Unfortunately, the day shifts are beyond my grasp this year so let’s dive in unfashionably late to the Jericho Tavern and see what happens. All bands are new to me, in sound if not in name.

First, the news. Turns out that Thought Forms had to cancel due to illness. Now I’ve never heard them but their flyer bio (‘… Sonic Youth playing doom’) is the best of the lot and would surely win a prize if i) there was one ii) they turned up. Neither was the case but even if that bio is only half right, Thought Forms sound compulsory. Then again, you can’t believe all you read in promo bios – see Pet Moon later.

Eat Lights Become Lights are rhythmic nirvana for kosmiche heads. Two drummers – one sitting, one standing – hammer a relentless loco-motion that’s ultra repetitive, very Neu! and very nearly trancelike, shot through with bass, samples, drones and no vocals. At their best when Neil Rudd’s circular melodies build up to spacerock wah wah blowouts, this stuff really works live. Rave music for rock fans? Very possibly.

After the unpretentious, anonymous potency of ELBL, Pet Moon are an immediate contrast. Synth-heavy hook-heavy pop with R&B vox and fringe distractions (hair, not music) mean this band look way out of place on this bill at this hour. The dark-ish electro/Numan current is enough to divert at first but those currents fade fast when we’re hit with a mawkish pile of BALLS. Followed by another one. All benefits of the doubt evaporate and everything starts to irritate – the skinny jeans, the rolled-up t-shirt sleeves, the fringes, the Pop Idol frontman, the white vest …. no. Just. No. I leave them to it.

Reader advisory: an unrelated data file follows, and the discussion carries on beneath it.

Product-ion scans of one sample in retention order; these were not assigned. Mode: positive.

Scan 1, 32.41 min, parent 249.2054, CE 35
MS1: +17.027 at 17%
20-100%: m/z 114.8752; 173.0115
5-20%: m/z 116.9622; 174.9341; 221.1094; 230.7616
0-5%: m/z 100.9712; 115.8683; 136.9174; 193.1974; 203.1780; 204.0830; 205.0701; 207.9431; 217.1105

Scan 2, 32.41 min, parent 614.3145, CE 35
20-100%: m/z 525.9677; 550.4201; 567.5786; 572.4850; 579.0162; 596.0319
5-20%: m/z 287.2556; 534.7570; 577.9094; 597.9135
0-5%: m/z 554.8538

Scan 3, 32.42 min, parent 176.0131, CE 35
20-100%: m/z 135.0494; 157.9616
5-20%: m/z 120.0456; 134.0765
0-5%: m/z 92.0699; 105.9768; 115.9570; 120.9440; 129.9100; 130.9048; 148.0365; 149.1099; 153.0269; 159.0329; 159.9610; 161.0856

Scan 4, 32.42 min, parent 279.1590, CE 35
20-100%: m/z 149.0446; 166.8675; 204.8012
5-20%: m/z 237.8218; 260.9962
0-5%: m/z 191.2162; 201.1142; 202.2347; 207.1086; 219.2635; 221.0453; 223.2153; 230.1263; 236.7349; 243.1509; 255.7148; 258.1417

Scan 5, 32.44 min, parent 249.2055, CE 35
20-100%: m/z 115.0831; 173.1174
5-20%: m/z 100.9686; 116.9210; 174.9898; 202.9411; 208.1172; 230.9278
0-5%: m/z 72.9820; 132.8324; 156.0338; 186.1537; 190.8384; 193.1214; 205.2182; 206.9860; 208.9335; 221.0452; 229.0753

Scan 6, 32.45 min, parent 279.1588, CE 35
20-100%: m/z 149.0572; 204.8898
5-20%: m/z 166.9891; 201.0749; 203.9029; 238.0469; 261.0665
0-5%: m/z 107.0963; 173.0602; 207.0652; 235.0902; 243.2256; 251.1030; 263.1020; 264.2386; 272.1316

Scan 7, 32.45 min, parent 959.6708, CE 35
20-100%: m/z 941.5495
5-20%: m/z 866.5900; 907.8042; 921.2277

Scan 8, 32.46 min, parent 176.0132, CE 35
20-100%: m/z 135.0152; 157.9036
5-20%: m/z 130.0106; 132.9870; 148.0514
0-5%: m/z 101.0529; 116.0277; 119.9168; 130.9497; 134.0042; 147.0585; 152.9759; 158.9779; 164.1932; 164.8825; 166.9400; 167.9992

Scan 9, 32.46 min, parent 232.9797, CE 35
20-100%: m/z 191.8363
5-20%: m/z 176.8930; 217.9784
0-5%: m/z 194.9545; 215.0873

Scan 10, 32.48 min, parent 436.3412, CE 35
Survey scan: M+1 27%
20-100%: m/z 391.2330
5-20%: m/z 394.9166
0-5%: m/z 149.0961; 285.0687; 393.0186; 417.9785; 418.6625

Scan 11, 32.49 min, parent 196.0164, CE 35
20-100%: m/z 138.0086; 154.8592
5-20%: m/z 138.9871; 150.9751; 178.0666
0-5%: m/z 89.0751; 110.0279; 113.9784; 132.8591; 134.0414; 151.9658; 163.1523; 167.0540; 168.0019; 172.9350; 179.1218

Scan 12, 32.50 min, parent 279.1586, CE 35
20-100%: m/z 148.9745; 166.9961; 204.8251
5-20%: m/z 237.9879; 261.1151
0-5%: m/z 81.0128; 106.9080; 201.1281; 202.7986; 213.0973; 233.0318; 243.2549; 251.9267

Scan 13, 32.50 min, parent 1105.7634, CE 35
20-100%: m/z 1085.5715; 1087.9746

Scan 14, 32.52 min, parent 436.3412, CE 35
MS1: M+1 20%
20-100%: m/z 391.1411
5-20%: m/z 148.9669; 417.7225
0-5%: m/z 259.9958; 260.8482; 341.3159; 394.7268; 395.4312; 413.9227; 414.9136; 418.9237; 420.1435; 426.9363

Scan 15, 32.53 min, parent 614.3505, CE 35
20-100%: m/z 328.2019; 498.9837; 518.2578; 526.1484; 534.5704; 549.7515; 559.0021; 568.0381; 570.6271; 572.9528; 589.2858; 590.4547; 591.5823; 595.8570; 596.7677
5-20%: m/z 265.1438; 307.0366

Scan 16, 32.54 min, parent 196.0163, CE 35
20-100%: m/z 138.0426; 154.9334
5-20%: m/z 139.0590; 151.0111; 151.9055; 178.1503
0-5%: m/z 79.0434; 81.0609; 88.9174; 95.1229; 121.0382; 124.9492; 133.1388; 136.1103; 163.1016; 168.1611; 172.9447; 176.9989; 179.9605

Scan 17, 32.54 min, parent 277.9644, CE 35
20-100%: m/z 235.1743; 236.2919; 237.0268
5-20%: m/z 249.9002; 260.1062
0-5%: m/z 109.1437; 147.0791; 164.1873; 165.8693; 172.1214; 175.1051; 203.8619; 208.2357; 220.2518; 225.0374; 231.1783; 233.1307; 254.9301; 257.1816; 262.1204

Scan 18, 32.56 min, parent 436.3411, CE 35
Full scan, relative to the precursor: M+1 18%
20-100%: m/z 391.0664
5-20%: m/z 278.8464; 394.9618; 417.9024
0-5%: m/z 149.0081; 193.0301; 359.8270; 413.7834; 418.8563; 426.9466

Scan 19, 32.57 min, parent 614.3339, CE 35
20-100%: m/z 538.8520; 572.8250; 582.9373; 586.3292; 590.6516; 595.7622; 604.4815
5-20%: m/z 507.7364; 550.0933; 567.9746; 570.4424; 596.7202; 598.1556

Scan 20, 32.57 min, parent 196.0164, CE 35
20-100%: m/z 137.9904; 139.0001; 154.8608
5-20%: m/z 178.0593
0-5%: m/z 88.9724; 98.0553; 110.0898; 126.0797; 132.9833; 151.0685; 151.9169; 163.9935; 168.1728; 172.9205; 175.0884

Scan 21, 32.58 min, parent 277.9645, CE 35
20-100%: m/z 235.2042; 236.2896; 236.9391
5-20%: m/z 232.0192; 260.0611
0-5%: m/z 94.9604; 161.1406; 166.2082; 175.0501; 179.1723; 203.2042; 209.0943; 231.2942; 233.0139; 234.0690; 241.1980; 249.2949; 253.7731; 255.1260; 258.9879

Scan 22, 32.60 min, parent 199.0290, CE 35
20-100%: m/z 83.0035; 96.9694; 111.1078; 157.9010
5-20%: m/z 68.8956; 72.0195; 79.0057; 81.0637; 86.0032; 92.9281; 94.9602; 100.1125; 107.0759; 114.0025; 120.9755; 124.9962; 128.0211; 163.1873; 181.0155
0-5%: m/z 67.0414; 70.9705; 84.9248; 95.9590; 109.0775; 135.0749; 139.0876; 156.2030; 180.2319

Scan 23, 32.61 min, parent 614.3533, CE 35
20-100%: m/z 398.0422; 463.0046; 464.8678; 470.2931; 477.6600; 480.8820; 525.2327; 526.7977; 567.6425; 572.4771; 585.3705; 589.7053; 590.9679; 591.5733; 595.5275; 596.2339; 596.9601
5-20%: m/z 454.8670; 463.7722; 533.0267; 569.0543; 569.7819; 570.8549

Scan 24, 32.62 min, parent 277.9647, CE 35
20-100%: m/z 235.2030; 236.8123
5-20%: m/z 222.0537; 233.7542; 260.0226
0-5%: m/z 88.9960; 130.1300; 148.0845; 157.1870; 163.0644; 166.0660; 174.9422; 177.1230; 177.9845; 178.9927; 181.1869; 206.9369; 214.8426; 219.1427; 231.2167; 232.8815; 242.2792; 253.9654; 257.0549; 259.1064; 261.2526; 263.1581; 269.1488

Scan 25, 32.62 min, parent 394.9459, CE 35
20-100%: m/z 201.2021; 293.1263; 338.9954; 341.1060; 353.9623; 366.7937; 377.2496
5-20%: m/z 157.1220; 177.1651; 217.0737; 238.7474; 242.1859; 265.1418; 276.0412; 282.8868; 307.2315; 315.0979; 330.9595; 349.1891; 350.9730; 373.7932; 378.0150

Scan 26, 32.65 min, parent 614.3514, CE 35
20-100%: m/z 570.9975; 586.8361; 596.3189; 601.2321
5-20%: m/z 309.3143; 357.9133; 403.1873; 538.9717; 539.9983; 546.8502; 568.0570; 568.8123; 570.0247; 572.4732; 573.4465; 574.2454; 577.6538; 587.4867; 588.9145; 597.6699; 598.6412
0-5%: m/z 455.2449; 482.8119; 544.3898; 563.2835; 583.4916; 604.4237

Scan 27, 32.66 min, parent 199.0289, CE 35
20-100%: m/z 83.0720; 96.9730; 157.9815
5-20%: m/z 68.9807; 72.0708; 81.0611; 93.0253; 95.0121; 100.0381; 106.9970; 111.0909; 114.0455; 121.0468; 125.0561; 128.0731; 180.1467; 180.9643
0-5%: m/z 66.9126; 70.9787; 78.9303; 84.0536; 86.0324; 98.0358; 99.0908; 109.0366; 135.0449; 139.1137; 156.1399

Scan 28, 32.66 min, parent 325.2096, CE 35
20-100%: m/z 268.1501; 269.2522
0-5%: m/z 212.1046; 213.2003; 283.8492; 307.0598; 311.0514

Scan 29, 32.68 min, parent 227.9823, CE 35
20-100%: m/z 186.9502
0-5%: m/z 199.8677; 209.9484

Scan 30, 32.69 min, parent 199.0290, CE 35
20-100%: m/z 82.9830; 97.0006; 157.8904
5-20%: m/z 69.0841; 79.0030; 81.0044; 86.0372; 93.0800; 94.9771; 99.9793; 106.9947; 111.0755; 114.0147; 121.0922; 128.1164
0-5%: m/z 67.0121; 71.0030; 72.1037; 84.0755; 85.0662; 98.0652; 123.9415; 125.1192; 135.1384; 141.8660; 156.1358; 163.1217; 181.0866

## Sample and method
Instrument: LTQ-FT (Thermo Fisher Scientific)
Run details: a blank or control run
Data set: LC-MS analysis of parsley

After the pretentious impotency of Pet Moon, Esben and the Witch are a total volte-face whose gothic tales transmogrify into huge post-rock walls of sound. I don’t know their albums and I don’t doubt their songs are more nuanced on record, but right now the Witch is a beast. ‘nuffsaid.

Closing the day and the event are Califone, the evening’s veterans. They’re late. Turns out that a guitar has gone missing – lost or stolen, we’re not sure yet – and that means ‘… it’s gonna be hard to play some of the songs. Has anyone seen a guitar?’ the singer asks.

‘It’s in a soft cover with Fender on it. The guitar is red-’

‘Is that it?’

A lone voice from the crowd. He points to a spot 5 feet behind the bassist. In that spot is a soft guitar case, solid in form, propped against some hardware. Bassist picks it up. Turns it, slowly – the word Fender appears. Opens the bag.

Yes. It is.

Califone then put their collective doofus to one side and turn in a 45-minute set that flits from piercing noise shards to dusty Americana, slide grooves, low-key acoustics and timeless classic rock with not even a bat of an eye’s lid. They cover a tonne of ground in their shortened stint but, sadly, not enough to make use of the red Fender. It stays in the corner, untouched.

And that’s the end of Audioscope 13 at the Tavern – a brilliant night of reps, vests and guitar thefts where a three-piece Witch nabs top plaudits.

See Audioscope reviews for 2014 and 2015, and Audioscope’s Music for a Good Home 3 CD